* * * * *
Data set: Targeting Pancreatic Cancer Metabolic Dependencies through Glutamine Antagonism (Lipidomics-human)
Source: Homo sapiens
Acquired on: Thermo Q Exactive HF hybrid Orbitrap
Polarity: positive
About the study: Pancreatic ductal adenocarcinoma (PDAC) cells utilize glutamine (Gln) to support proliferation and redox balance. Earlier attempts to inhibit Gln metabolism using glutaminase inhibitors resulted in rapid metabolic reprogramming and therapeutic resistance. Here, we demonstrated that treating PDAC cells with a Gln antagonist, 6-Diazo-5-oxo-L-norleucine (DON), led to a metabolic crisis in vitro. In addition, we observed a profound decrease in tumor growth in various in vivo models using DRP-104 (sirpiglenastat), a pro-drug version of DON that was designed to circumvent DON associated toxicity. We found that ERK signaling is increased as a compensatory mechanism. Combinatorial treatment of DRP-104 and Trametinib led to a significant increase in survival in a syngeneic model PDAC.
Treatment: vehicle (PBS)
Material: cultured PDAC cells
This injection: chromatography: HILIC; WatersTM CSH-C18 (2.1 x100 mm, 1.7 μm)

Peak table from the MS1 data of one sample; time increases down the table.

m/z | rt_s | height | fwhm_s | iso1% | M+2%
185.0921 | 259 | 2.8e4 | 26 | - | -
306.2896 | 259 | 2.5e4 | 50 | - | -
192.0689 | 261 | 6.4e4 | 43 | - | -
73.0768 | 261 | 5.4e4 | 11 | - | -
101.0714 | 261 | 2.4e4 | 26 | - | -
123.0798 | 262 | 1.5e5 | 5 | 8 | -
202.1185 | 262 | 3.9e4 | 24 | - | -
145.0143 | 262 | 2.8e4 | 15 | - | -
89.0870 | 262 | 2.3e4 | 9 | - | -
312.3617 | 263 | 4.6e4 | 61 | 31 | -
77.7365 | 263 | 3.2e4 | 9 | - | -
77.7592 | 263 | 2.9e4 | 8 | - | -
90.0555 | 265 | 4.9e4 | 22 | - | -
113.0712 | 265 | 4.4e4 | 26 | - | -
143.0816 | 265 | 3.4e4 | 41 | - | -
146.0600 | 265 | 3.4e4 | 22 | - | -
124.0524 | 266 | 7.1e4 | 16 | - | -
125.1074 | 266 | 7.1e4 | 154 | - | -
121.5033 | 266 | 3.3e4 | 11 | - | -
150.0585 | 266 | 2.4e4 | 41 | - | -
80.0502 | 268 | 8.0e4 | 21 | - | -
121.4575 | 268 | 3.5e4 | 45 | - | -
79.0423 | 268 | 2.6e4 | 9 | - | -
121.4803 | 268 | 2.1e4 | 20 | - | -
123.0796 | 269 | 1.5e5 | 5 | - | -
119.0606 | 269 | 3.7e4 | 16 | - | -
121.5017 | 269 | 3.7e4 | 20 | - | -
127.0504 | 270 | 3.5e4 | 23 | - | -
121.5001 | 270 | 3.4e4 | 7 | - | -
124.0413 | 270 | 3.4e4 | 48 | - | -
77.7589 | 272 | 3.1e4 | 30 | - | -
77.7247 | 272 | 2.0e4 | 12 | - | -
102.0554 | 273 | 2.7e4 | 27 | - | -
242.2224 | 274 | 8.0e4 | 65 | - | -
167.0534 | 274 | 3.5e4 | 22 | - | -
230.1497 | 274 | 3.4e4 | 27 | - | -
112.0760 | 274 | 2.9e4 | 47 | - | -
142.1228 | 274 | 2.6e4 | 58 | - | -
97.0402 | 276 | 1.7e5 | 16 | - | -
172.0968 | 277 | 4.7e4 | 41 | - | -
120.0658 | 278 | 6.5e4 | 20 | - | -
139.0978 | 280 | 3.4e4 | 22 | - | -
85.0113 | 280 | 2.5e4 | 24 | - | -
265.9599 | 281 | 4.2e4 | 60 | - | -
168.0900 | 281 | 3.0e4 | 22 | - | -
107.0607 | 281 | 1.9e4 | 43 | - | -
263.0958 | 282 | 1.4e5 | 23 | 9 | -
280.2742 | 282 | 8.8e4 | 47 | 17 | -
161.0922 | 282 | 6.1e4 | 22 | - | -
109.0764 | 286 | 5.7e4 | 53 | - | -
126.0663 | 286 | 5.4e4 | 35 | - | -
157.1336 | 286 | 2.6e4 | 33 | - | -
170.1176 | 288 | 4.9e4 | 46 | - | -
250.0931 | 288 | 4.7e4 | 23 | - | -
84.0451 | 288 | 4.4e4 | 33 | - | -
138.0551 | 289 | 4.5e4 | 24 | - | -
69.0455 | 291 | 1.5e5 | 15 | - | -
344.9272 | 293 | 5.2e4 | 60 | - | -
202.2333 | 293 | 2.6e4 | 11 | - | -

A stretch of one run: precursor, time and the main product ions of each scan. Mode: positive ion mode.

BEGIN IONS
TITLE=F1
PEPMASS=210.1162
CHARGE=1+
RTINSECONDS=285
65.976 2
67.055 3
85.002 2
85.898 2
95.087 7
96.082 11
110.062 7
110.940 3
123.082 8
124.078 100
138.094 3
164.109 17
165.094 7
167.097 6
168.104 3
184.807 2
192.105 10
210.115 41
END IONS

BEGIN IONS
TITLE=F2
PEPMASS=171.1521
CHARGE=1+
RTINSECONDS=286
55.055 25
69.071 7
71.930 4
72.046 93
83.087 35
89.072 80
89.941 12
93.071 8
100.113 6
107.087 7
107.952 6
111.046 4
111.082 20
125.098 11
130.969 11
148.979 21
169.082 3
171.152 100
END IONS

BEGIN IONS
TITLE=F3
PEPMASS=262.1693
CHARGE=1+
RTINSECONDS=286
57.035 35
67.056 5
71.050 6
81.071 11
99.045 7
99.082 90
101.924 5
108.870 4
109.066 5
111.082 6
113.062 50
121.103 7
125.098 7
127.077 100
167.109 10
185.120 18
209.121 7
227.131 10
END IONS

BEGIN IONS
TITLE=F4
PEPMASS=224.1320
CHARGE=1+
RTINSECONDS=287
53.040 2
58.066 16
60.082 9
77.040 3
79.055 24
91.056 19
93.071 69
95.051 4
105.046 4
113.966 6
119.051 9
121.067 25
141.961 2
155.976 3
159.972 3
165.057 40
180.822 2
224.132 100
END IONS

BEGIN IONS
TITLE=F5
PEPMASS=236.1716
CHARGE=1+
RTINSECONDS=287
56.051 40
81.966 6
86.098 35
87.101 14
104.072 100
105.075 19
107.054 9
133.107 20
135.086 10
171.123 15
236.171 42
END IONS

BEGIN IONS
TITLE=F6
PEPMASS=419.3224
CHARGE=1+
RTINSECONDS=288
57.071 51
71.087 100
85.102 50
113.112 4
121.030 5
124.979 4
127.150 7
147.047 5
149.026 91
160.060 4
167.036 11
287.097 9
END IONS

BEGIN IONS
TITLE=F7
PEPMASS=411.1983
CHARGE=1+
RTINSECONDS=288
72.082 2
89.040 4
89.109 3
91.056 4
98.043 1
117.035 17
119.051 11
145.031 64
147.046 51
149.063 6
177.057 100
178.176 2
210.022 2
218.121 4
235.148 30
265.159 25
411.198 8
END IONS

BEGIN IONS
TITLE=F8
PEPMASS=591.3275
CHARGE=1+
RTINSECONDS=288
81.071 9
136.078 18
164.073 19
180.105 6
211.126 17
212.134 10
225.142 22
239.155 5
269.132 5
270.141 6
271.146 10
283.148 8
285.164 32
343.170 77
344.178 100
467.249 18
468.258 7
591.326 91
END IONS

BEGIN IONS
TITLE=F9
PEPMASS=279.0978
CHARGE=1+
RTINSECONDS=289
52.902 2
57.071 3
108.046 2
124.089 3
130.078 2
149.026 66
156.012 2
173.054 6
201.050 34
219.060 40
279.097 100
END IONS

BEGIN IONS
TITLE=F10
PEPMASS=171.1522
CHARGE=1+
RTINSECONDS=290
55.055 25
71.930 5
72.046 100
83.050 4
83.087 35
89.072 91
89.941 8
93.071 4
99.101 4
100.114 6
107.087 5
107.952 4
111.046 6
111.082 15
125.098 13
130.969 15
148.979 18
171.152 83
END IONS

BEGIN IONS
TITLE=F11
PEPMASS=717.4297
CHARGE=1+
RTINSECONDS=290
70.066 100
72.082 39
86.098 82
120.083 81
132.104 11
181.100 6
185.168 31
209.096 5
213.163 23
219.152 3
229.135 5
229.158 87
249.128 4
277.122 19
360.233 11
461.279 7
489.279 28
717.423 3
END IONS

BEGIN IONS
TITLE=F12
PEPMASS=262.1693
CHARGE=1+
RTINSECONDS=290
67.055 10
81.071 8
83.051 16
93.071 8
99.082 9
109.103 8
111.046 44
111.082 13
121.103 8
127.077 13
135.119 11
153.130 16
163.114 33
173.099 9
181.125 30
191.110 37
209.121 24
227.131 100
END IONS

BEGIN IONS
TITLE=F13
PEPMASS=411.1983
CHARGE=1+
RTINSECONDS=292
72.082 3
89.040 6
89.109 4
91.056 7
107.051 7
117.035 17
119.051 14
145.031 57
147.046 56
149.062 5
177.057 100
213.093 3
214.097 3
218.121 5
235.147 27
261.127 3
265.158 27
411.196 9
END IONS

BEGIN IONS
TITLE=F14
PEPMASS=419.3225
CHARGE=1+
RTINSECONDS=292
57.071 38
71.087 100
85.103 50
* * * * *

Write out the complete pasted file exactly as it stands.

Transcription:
Data set: Targeting Pancreatic Cancer Metabolic Dependencies through Glutamine Antagonism (Lipidomics-human)
Source: Homo sapiens
Acquired on: Thermo Q Exactive HF hybrid Orbitrap
Polarity: positive
About the study: Pancreatic ductal adenocarcinoma (PDAC) cells utilize glutamine (Gln) to support proliferation and redox balance. Earlier attempts to inhibit Gln metabolism using glutaminase inhibitors resulted in rapid metabolic reprogramming and therapeutic resistance. Here, we demonstrated that treating PDAC cells with a Gln antagonist, 6-Diazo-5-oxo-L-norleucine (DON), led to a metabolic crisis in vitro. In addition, we observed a profound decrease in tumor growth in various in vivo models using DRP-104 (sirpiglenastat), a pro-drug version of DON that was designed to circumvent DON associated toxicity. We found that ERK signaling is increased as a compensatory mechanism. Combinatorial treatment of DRP-104 and Trametinib led to a significant increase in survival in a syngeneic model PDAC.
Treatment: vehicle (PBS)
Material: cultured PDAC cells
This injection: chromatography: HILIC; WatersTM CSH-C18 (2.1 x100 mm, 1.7 μm)

Peak table from the MS1 data of one sample; time increases down the table.

m/z | rt_s | height | fwhm_s | iso1% | M+2%
185.0921 | 259 | 2.8e4 | 26 | - | -
306.2896 | 259 | 2.5e4 | 50 | - | -
192.0689 | 261 | 6.4e4 | 43 | - | -
73.0768 | 261 | 5.4e4 | 11 | - | -
101.0714 | 261 | 2.4e4 | 26 | - | -
123.0798 | 262 | 1.5e5 | 5 | 8 | -
202.1185 | 262 | 3.9e4 | 24 | - | -
145.0143 | 262 | 2.8e4 | 15 | - | -
89.0870 | 262 | 2.3e4 | 9 | - | -
312.3617 | 263 | 4.6e4 | 61 | 31 | -
77.7365 | 263 | 3.2e4 | 9 | - | -
77.7592 | 263 | 2.9e4 | 8 | - | -
90.0555 | 265 | 4.9e4 | 22 | - | -
113.0712 | 265 | 4.4e4 | 26 | - | -
143.0816 | 265 | 3.4e4 | 41 | - | -
146.0600 | 265 | 3.4e4 | 22 | - | -
124.0524 | 266 | 7.1e4 | 16 | - | -
125.1074 | 266 | 7.1e4 | 154 | - | -
121.5033 | 266 | 3.3e4 | 11 | - | -
150.0585 | 266 | 2.4e4 | 41 | - | -
80.0502 | 268 | 8.0e4 | 21 | - | -
121.4575 | 268 | 3.5e4 | 45 | - | -
79.0423 | 268 | 2.6e4 | 9 | - | -
121.4803 | 268 | 2.1e4 | 20 | - | -
123.0796 | 269 | 1.5e5 | 5 | - | -
119.0606 | 269 | 3.7e4 | 16 | - | -
121.5017 | 269 | 3.7e4 | 20 | - | -
127.0504 | 270 | 3.5e4 | 23 | - | -
121.5001 | 270 | 3.4e4 | 7 | - | -
124.0413 | 270 | 3.4e4 | 48 | - | -
77.7589 | 272 | 3.1e4 | 30 | - | -
77.7247 | 272 | 2.0e4 | 12 | - | -
102.0554 | 273 | 2.7e4 | 27 | - | -
242.2224 | 274 | 8.0e4 | 65 | - | -
167.0534 | 274 | 3.5e4 | 22 | - | -
230.1497 | 274 | 3.4e4 | 27 | - | -
112.0760 | 274 | 2.9e4 | 47 | - | -
142.1228 | 274 | 2.6e4 | 58 | - | -
97.0402 | 276 | 1.7e5 | 16 | - | -
172.0968 | 277 | 4.7e4 | 41 | - | -
120.0658 | 278 | 6.5e4 | 20 | - | -
139.0978 | 280 | 3.4e4 | 22 | - | -
85.0113 | 280 | 2.5e4 | 24 | - | -
265.9599 | 281 | 4.2e4 | 60 | - | -
168.0900 | 281 | 3.0e4 | 22 | - | -
107.0607 | 281 | 1.9e4 | 43 | - | -
263.0958 | 282 | 1.4e5 | 23 | 9 | -
280.2742 | 282 | 8.8e4 | 47 | 17 | -
161.0922 | 282 | 6.1e4 | 22 | - | -
109.0764 | 286 | 5.7e4 | 53 | - | -
126.0663 | 286 | 5.4e4 | 35 | - | -
157.1336 | 286 | 2.6e4 | 33 | - | -
170.1176 | 288 | 4.9e4 | 46 | - | -
250.0931 | 288 | 4.7e4 | 23 | - | -
84.0451 | 288 | 4.4e4 | 33 | - | -
138.0551 | 289 | 4.5e4 | 24 | - | -
69.0455 | 291 | 1.5e5 | 15 | - | -
344.9272 | 293 | 5.2e4 | 60 | - | -
202.2333 | 293 | 2.6e4 | 11 | - | -

A stretch of one run: precursor, time and the main product ions of each scan. Mode: positive ion mode.

BEGIN IONS
TITLE=F1
PEPMASS=210.1162
CHARGE=1+
RTINSECONDS=285
65.976 2
67.055 3
85.002 2
85.898 2
95.087 7
96.082 11
110.062 7
110.940 3
123.082 8
124.078 100
138.094 3
164.109 17
165.094 7
167.097 6
168.104 3
184.807 2
192.105 10
210.115 41
END IONS

BEGIN IONS
TITLE=F2
PEPMASS=171.1521
CHARGE=1+
RTINSECONDS=286
55.055 25
69.071 7
71.930 4
72.046 93
83.087 35
89.072 80
89.941 12
93.071 8
100.113 6
107.087 7
107.952 6
111.046 4
111.082 20
125.098 11
130.969 11
148.979 21
169.082 3
171.152 100
END IONS

BEGIN IONS
TITLE=F3
PEPMASS=262.1693
CHARGE=1+
RTINSECONDS=286
57.035 35
67.056 5
71.050 6
81.071 11
99.045 7
99.082 90
101.924 5
108.870 4
109.066 5
111.082 6
113.062 50
121.103 7
125.098 7
127.077 100
167.109 10
185.120 18
209.121 7
227.131 10
END IONS

BEGIN IONS
TITLE=F4
PEPMASS=224.1320
CHARGE=1+
RTINSECONDS=287
53.040 2
58.066 16
60.082 9
77.040 3
79.055 24
91.056 19
93.071 69
95.051 4
105.046 4
113.966 6
119.051 9
121.067 25
141.961 2
155.976 3
159.972 3
165.057 40
180.822 2
224.132 100
END IONS

BEGIN IONS
TITLE=F5
PEPMASS=236.1716
CHARGE=1+
RTINSECONDS=287
56.051 40
81.966 6
86.098 35
87.101 14
104.072 100
105.075 19
107.054 9
133.107 20
135.086 10
171.123 15
236.171 42
END IONS

BEGIN IONS
TITLE=F6
PEPMASS=419.3224
CHARGE=1+
RTINSECONDS=288
57.071 51
71.087 100
85.102 50
113.112 4
121.030 5
124.979 4
127.150 7
147.047 5
149.026 91
160.060 4
167.036 11
287.097 9
END IONS

BEGIN IONS
TITLE=F7
PEPMASS=411.1983
CHARGE=1+
RTINSECONDS=288
72.082 2
89.040 4
89.109 3
91.056 4
98.043 1
117.035 17
119.051 11
145.031 64
147.046 51
149.063 6
177.057 100
178.176 2
210.022 2
218.121 4
235.148 30
265.159 25
411.198 8
END IONS

BEGIN IONS
TITLE=F8
PEPMASS=591.3275
CHARGE=1+
RTINSECONDS=288
81.071 9
136.078 18
164.073 19
180.105 6
211.126 17
212.134 10
225.142 22
239.155 5
269.132 5
270.141 6
271.146 10
283.148 8
285.164 32
343.170 77
344.178 100
467.249 18
468.258 7
591.326 91
END IONS

BEGIN IONS
TITLE=F9
PEPMASS=279.0978
CHARGE=1+
RTINSECONDS=289
52.902 2
57.071 3
108.046 2
124.089 3
130.078 2
149.026 66
156.012 2
173.054 6
201.050 34
219.060 40
279.097 100
END IONS

BEGIN IONS
TITLE=F10
PEPMASS=171.1522
CHARGE=1+
RTINSECONDS=290
55.055 25
71.930 5
72.046 100
83.050 4
83.087 35
89.072 91
89.941 8
93.071 4
99.101 4
100.114 6
107.087 5
107.952 4
111.046 6
111.082 15
125.098 13
130.969 15
148.979 18
171.152 83
END IONS

BEGIN IONS
TITLE=F11
PEPMASS=717.4297
CHARGE=1+
RTINSECONDS=290
70.066 100
72.082 39
86.098 82
120.083 81
132.104 11
181.100 6
185.168 31
209.096 5
213.163 23
219.152 3
229.135 5
229.158 87
249.128 4
277.122 19
360.233 11
461.279 7
489.279 28
717.423 3
END IONS

BEGIN IONS
TITLE=F12
PEPMASS=262.1693
CHARGE=1+
RTINSECONDS=290
67.055 10
81.071 8
83.051 16
93.071 8
99.082 9
109.103 8
111.046 44
111.082 13
121.103 8
127.077 13
135.119 11
153.130 16
163.114 33
173.099 9
181.125 30
191.110 37
209.121 24
227.131 100
END IONS

BEGIN IONS
TITLE=F13
PEPMASS=411.1983
CHARGE=1+
RTINSECONDS=292
72.082 3
89.040 6
89.109 4
91.056 7
107.051 7
117.035 17
119.051 14
145.031 57
147.046 56
149.062 5
177.057 100
213.093 3
214.097 3
218.121 5
235.147 27
261.127 3
265.158 27
411.196 9
END IONS

BEGIN IONS
TITLE=F14
PEPMASS=419.3225
CHARGE=1+
RTINSECONDS=292
57.071 38
71.087 100
85.103 50